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Renting to Own
When Chris and Sarah Kane of Visalia, Calif. decided to purchase their first house, their hopes of becoming first-time homebuyers were nearly dashed by ever-soaring prices and a down payment out of their reach.

“We found a home we really liked for $221,000 and figured we would just have to rent it,” said Chris Kane. “But as we thought more about it, we knew we didn’t want to spend over $2000 a month on a home with nothing to show for it.”

Instead, they took a different tack with the seller.

“We decided to ask if the owner would consider a lease-option where we could apply our rent to the purchase of the house. An agreement was made, and 12 months later we had over $20,000 equity in the home — and our down-payment was covered,” he said.

Renting to own, otherwise known as a lease-option, provides a way for those not in a position to make an immediate purchase to settle on something that is right for them — and at the right time.

For example, people who have made a recent job transition or who need time to strengthen their credit or come up with a down-payment may benefit substantially from this type of home-purchase plan.

Although often tailored to accommodate both buyer and seller, all lease-options work about the same: the renter agrees to lease the house for a pre-determined amount of time (typically one to three years); an up-front consideration fee with or without an elevated monthly rent may be required (the portion over market goes into a “fund” that is later utilized as a down payment); they provide the opportunity to lock in a price when the deal is made, with the option to purchase at that price, either when or before the lease is up.

Timing is key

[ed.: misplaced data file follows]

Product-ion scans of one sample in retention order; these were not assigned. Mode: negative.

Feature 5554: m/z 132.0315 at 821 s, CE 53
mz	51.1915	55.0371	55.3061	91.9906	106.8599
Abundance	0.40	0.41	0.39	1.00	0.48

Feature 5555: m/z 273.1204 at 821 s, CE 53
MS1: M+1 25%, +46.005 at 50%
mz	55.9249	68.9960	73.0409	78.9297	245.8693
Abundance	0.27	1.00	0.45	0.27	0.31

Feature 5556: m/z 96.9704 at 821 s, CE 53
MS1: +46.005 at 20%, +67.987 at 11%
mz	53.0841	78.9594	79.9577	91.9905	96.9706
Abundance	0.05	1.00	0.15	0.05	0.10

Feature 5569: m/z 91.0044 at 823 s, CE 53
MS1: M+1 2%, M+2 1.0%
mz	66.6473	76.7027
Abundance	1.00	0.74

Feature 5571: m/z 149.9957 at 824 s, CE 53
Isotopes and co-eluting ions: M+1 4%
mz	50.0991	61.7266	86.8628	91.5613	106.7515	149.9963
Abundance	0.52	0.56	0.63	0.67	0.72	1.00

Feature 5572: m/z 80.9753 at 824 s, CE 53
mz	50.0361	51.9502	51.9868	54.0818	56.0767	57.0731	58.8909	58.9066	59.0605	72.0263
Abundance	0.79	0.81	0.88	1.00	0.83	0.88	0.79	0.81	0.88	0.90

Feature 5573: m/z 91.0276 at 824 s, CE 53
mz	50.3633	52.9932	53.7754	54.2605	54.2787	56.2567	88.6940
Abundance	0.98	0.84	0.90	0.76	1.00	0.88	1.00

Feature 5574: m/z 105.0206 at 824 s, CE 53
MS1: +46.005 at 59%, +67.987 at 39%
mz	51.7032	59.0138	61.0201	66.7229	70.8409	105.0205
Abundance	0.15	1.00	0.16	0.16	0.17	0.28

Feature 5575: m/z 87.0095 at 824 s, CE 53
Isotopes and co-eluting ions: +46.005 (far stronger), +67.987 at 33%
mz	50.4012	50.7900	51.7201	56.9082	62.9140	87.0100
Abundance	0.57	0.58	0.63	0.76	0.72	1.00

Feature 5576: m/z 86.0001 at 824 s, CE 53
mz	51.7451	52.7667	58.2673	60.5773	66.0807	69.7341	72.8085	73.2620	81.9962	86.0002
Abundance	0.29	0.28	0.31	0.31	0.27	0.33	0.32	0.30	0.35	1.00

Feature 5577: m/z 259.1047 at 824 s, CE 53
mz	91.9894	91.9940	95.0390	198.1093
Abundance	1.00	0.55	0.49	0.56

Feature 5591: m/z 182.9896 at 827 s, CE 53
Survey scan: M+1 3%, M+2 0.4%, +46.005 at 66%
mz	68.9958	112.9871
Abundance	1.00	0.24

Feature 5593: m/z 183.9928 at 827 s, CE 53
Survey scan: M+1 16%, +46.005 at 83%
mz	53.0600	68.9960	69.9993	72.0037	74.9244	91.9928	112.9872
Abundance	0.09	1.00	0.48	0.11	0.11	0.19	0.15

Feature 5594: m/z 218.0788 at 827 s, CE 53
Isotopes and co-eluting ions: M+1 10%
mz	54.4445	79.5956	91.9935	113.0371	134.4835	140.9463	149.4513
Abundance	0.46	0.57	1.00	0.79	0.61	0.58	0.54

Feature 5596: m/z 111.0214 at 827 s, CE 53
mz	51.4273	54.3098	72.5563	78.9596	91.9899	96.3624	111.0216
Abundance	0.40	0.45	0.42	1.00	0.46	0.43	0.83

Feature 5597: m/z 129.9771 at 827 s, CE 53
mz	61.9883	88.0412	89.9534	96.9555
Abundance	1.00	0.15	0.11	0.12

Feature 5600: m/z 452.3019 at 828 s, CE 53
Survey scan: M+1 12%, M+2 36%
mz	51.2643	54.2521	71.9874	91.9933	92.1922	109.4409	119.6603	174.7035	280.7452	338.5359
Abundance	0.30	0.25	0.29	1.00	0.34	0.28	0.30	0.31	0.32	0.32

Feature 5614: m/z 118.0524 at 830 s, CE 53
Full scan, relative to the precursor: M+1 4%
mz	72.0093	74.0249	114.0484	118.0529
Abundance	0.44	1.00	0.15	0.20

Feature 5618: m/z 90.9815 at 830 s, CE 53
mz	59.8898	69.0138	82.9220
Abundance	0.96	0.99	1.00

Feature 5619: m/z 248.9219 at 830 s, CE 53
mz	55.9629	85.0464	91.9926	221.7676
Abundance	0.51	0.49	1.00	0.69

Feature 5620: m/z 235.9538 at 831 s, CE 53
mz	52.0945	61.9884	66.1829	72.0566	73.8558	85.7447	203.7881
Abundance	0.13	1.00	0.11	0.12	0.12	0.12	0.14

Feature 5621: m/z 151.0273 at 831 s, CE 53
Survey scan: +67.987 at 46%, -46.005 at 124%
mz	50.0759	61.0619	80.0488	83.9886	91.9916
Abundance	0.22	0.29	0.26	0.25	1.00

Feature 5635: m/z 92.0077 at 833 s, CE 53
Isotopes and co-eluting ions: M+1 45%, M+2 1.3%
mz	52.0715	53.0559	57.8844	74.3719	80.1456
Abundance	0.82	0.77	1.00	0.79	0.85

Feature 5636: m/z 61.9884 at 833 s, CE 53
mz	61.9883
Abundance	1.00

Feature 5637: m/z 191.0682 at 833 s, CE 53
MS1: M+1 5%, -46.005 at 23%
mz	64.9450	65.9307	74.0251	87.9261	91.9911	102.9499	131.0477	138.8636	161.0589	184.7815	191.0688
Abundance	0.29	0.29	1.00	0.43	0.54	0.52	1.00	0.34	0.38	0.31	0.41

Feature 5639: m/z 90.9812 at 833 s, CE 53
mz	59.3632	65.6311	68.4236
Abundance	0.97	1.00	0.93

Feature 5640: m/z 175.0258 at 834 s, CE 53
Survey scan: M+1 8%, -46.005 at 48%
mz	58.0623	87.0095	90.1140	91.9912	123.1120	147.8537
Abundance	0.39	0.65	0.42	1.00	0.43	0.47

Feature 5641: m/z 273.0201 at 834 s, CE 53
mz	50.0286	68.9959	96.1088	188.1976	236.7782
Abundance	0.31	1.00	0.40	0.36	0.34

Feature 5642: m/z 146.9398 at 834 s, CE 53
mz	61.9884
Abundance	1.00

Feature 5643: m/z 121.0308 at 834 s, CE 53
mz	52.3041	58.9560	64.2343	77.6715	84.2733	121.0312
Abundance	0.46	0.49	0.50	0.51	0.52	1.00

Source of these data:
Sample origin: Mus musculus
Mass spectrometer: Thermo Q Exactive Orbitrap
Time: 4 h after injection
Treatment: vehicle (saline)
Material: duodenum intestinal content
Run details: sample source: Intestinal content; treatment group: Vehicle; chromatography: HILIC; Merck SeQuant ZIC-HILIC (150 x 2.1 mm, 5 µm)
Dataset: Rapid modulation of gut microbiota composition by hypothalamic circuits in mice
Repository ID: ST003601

As with any other home-financing plan, timing is everything.

“Market conditions are a critical factor in finding a lease-option,” said Oscar Munguia, real estate broker and president of Consolidated Financial Group in Simi Valley, Calif. “Currently, the market is steady, making it difficult to find one – unless an owner really needs to sell. But as homes begin to sit longer, as they are in places like Arizona, sellers will start to lose money, causing the window for lease-options to open.”

While the perks of lease-options are obvious, so is the danger of forfeiting the money invested if the option to purchase is not exercised.

“Lease-options typically favor the buyer, but they can be complicated and dangerous to those unfamiliar with them,” Munguia warned. “For this reason, they should seek counsel from a broker, and also have a real estate attorney inspect the contract to ensure their financial protection and security.”

With the aid of professionals, an eye for opportunity, and a good sense of market timing, lease-options can be a smart solution to throwing away money. First-time home buyers who play their cards right can eliminate obstacles conventional loans may present, and go on to realize their dream of homeownership. For Chris and Sarah Kane, it was the ace they had been waiting for.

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